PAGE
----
United Kingdom

Empty supermarket shelves: 100,000 HGV driver shortfall could mean 18-month food struggle

But the idea of drafting in drivers from the army will do little to improve the situation, experts have warned – with the Government stressing this was not on the cards in any case. Problems have been blamed on a combination of Brexit and the pandemic, and have been worsened by the so-called “pingdemic” of workers forced to isolate themselves after being alerted by the NHS Covid app.

At a meeting, last month between officials from the Department for Environment, Food & Rural Affairs (DEFRA) and food industry representatives, Premier Foods, one of the UK’s biggest food companies, asked the government to consider using the army to distribute supplies, given that some military personnel hold HGV licences – but the idea was swiftly rejected.

Speaking yesterday, Rod McKenzie, Managing Director of Policy & Public Affairs of the Road Haulage Association (RHA), told The Sun: “There are 2,000 qualified HGV drivers in the Army – we’re 100,000 lorry drivers short.

“Another issue is Army drivers are used to driving Army lorries and not civilian vehicles.

“We need to address what to do to get another 100,000 drivers.”

Speaking to Sky News last week, RHA chief executive Richard Burnett added: “It’s going to take at least 18 months to train the number of drivers that we need.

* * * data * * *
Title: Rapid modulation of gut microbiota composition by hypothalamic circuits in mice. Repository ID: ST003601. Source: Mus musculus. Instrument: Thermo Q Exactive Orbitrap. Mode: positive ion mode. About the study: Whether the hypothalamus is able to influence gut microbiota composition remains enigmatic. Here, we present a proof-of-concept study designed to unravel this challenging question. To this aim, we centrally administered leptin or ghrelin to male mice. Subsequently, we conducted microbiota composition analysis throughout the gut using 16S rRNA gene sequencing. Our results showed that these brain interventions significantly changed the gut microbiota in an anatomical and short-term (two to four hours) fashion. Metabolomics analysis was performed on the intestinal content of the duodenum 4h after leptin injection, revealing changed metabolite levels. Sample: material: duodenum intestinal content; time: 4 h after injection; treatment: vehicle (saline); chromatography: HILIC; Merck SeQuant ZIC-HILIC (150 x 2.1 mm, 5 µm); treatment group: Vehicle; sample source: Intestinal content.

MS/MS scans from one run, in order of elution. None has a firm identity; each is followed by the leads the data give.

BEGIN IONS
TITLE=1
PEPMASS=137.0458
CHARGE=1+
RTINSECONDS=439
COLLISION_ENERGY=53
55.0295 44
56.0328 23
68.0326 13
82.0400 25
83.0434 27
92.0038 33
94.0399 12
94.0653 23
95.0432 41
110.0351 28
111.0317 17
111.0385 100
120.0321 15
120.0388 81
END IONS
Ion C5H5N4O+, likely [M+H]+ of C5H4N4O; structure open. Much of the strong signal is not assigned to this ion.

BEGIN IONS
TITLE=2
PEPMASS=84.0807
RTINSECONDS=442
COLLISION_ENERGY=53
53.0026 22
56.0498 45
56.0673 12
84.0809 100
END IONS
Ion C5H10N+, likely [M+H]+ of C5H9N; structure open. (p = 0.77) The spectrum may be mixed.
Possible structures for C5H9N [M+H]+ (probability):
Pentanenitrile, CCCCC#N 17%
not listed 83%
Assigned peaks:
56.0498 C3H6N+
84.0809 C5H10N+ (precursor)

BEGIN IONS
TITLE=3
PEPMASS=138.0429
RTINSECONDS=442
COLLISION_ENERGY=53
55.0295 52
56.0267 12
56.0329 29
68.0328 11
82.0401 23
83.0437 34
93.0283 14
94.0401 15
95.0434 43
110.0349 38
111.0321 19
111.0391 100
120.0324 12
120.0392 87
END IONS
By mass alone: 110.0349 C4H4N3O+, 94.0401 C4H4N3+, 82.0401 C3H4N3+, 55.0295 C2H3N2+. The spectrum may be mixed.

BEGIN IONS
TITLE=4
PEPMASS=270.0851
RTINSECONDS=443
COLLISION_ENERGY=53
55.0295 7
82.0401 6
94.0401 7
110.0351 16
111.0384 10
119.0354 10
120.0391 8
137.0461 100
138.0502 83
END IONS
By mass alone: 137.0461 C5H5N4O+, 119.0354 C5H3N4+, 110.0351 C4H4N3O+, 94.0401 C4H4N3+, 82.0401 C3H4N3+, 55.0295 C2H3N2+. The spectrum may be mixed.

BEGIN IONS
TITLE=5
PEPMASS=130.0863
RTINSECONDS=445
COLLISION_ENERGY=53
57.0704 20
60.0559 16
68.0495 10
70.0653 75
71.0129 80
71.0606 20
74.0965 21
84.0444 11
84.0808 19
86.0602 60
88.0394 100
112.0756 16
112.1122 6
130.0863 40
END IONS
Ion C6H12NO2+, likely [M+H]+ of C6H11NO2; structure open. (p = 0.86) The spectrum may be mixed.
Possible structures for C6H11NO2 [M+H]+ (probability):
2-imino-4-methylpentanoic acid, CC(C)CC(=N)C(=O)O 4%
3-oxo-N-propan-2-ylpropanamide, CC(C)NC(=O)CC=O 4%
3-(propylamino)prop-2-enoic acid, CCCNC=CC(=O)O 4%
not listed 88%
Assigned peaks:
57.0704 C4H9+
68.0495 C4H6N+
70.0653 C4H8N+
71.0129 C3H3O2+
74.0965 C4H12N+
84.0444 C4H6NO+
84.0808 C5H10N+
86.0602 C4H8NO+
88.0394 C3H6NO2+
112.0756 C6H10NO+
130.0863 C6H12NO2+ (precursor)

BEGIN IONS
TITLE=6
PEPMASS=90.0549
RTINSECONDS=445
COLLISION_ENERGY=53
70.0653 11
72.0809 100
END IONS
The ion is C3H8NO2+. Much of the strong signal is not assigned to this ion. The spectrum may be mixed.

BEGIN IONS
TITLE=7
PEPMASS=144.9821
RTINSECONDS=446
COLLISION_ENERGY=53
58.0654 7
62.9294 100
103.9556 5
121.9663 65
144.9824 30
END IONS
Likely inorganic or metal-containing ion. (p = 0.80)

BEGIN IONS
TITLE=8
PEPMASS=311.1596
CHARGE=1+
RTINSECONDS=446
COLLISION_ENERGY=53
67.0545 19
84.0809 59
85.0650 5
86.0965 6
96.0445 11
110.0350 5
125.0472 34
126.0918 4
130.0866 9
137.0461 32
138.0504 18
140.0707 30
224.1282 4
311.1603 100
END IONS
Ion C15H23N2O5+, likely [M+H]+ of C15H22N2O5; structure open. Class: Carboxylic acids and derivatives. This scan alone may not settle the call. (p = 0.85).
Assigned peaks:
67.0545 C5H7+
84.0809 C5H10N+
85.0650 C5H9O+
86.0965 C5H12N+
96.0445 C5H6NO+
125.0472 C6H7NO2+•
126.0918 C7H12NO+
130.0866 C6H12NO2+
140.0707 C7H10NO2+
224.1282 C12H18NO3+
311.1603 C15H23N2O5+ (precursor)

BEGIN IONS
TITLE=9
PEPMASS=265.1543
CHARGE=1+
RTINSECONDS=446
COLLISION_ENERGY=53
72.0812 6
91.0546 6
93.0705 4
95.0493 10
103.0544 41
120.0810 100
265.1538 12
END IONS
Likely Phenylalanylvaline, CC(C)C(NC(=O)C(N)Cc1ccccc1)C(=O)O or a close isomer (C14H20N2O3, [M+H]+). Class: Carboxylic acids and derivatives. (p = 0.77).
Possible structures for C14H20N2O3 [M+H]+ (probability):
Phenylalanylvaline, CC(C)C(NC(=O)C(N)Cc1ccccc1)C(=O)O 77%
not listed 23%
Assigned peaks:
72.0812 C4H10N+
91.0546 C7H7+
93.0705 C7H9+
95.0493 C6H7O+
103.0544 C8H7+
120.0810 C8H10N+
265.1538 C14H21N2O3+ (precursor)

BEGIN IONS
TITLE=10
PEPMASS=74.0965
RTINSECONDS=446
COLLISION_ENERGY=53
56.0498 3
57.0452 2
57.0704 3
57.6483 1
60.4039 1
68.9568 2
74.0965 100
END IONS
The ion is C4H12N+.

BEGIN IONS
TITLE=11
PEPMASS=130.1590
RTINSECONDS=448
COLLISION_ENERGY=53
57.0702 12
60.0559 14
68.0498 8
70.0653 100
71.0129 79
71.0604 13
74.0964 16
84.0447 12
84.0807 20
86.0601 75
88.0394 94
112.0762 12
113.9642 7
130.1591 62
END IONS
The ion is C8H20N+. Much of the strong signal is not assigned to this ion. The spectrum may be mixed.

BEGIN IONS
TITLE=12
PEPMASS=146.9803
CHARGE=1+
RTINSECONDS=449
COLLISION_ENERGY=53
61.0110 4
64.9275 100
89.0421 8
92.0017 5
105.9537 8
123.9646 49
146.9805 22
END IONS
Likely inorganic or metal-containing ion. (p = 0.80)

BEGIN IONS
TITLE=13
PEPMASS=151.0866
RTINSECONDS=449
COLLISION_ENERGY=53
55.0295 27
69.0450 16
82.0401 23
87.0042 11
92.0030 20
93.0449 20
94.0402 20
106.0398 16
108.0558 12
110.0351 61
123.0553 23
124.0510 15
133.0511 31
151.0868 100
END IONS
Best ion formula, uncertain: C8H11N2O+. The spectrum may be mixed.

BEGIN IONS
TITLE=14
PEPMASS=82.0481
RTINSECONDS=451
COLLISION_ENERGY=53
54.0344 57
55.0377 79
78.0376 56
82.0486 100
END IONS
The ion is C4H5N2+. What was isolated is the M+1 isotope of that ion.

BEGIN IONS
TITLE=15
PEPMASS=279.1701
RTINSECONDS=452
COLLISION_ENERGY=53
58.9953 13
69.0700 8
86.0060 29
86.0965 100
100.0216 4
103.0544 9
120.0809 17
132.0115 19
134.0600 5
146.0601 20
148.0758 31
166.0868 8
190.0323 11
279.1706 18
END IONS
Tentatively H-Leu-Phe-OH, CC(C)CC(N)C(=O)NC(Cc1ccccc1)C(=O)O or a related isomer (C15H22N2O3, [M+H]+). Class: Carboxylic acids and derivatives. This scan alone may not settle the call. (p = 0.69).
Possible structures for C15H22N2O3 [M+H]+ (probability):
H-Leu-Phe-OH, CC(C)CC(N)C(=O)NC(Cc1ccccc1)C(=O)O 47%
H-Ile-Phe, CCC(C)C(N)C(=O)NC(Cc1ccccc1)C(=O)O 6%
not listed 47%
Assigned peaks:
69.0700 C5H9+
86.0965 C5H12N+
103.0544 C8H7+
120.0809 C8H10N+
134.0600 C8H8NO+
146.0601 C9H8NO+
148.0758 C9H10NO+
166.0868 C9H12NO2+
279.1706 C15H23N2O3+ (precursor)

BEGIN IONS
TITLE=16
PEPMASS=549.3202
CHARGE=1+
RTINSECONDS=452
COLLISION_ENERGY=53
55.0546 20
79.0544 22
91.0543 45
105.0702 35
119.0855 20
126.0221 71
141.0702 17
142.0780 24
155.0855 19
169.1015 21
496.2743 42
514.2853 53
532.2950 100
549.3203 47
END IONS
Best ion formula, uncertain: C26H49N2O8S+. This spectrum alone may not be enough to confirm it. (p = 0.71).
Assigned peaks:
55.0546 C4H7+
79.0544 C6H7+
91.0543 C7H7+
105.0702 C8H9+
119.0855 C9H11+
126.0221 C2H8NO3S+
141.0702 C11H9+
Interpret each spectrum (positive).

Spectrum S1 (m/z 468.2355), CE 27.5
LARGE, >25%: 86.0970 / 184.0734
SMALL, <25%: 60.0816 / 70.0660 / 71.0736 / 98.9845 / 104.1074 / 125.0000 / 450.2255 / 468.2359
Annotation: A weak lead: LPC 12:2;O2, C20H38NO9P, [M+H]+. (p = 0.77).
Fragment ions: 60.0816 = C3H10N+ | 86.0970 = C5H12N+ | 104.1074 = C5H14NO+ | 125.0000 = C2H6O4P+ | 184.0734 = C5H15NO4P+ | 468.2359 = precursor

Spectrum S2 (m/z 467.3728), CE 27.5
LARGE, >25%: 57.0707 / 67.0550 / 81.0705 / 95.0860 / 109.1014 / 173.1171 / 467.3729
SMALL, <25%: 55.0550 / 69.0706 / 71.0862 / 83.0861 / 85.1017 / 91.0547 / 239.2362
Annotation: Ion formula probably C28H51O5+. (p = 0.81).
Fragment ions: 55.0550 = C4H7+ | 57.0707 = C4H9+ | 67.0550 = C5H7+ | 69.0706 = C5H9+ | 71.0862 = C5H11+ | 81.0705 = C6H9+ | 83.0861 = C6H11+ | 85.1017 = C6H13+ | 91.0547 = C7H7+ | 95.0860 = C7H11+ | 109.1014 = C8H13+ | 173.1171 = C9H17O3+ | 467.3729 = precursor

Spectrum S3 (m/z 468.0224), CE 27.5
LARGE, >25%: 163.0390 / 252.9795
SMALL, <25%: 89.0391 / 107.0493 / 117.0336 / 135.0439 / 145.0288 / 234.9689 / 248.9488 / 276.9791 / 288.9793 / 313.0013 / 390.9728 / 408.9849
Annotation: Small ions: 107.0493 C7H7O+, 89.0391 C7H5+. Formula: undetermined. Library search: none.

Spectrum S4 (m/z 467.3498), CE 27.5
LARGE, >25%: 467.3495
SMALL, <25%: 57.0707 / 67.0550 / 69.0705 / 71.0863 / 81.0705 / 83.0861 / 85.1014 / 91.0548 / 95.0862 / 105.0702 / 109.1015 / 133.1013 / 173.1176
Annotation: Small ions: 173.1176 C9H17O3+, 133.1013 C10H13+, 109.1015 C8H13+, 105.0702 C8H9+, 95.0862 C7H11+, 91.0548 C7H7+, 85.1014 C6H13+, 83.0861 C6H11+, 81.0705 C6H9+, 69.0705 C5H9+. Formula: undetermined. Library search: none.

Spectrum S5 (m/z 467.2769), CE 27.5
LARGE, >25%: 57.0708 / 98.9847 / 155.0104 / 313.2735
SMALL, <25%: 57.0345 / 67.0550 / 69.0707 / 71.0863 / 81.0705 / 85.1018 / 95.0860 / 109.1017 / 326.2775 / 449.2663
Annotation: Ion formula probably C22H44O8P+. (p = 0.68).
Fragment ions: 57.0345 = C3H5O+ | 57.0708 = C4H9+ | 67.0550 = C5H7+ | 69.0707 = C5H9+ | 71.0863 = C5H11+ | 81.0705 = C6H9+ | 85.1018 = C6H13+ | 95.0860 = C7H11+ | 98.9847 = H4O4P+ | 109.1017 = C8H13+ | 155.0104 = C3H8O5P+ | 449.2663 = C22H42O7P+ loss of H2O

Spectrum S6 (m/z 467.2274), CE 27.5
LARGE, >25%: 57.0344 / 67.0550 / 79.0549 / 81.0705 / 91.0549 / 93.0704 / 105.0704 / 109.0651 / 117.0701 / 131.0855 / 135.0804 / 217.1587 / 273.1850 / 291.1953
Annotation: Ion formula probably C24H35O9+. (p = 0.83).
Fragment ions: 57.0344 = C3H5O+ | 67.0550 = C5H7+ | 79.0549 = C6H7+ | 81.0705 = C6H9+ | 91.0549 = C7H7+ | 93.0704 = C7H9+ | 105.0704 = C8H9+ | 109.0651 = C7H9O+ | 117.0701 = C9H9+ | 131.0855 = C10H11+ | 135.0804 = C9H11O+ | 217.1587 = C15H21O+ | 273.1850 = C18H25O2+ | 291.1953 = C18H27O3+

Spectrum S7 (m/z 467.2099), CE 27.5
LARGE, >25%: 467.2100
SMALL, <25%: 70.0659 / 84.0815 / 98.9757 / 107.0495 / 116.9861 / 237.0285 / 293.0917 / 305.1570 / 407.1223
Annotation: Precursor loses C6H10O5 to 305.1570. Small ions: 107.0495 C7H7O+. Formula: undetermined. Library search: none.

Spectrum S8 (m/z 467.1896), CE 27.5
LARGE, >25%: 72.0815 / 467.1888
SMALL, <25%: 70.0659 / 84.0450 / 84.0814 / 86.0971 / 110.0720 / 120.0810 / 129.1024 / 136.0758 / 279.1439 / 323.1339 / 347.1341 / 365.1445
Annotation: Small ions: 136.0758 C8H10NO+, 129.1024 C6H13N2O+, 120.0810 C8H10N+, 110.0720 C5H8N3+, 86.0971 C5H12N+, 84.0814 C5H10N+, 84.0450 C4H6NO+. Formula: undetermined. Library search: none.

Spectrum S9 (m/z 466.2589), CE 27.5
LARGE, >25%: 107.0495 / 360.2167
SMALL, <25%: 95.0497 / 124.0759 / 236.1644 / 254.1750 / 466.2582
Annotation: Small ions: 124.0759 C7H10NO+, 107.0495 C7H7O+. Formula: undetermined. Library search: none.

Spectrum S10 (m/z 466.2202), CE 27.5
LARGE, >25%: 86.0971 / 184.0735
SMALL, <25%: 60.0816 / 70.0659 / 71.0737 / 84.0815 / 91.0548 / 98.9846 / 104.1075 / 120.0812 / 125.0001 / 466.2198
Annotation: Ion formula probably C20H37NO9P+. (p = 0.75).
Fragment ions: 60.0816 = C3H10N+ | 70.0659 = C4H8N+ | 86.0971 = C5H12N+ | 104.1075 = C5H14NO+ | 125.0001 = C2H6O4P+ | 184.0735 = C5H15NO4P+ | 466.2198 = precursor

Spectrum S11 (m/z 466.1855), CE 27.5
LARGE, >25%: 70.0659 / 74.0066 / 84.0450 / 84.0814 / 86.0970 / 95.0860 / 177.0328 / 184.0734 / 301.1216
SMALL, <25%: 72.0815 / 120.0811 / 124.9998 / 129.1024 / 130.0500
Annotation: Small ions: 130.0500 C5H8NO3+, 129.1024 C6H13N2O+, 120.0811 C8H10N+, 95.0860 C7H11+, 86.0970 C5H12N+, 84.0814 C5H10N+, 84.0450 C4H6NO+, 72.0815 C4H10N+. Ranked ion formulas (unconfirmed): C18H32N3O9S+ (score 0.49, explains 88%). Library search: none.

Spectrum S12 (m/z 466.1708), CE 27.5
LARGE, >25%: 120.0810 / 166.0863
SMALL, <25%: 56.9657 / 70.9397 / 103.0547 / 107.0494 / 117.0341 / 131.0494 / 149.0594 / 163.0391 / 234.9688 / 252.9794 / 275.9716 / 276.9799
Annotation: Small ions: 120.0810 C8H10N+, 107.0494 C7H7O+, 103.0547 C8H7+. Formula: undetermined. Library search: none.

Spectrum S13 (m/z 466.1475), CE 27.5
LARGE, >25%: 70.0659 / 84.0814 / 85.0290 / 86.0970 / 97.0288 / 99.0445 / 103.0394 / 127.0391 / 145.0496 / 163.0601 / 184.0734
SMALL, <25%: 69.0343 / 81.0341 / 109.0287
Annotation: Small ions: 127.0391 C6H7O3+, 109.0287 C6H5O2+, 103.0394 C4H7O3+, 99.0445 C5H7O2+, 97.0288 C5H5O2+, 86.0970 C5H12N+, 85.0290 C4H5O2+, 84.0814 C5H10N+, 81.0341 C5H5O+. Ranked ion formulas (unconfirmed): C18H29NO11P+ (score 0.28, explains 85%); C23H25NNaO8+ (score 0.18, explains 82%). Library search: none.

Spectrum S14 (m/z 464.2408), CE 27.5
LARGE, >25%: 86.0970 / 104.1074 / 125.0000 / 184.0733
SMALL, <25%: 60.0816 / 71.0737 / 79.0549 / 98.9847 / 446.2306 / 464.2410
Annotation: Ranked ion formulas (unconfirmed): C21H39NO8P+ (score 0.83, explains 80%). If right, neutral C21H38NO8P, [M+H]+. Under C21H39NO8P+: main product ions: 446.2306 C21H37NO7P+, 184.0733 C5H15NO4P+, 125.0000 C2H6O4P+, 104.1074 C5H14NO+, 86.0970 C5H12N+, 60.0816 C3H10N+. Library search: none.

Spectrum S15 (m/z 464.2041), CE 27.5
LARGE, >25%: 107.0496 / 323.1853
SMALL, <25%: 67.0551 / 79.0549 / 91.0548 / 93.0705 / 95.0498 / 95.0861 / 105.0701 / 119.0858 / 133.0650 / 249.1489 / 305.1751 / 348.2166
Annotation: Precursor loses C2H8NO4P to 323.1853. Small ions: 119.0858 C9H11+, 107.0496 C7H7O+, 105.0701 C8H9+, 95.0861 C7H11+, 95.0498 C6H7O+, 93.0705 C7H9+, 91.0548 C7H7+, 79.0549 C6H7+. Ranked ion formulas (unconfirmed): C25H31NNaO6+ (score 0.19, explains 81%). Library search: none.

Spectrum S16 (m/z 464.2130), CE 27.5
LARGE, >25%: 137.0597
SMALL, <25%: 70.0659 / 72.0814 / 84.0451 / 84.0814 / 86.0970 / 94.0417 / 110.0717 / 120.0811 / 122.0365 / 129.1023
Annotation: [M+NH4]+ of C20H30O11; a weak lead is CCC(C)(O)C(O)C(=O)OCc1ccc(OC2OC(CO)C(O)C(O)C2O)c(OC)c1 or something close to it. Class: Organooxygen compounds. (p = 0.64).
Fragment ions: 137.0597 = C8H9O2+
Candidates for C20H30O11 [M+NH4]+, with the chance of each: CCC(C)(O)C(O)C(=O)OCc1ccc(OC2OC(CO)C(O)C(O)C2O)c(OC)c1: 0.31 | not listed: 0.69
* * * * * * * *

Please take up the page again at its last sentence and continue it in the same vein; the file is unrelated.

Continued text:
“It takes 12 to 16 weeks to train a new driver let alone through their HGV test.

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“While we might not always have the exact product a customer is looking for in every store, large quantities of products are being delivered to stores daily and our colleagues are focused on getting them onto the shelves as quickly as they can.”

Andrew Opie, Director of Food & Sustainability at the British Retail Consortium, said: “A shortage in HGV driver numbers has resulted in minor disruption to some supply chains, delaying the restocking of some items in some areas.”

Supermarkets were working closely with suppliers to ensure consumers were able to get hold of all the goods they need, Mr Opie stressed.

He added: “Nonetheless, Government must rapidly increase the number of HGV driving tests taking place, fill gaps by providing visas for EU HGV drivers, and also look for a longer-term solution to this issue.”

Speaking last month after the meeting, a Premier Foods spokesman said of the army suggestion: “This was one of many ideas put forward in an industry brainstorming session.

“At Premier Foods, we have plans in place to manage the situation within our supply chain.”

A spokesman for Britain’s Ministry of Defence said it had not received a formal request to provide support.

A government spokesman later said: “There are no plans to use military personnel in this scenario.”

Speaking today, a Government spokesman said: “We recently announced a package of measures to help tackle the HGV driver shortage, including plans to streamline the process for new drivers to gain their HGV licence and to increase the number of tests able to be conducted.

“We have also temporarily relaxed drivers’ hours rules to allow HGV drivers to make slightly longer journeys, but these must only be used where necessary and must not compromise driver safety.”

There are no Government plans to use the military, Express.co.uk understands.

Express.co.uk has approached the RHA for further comment.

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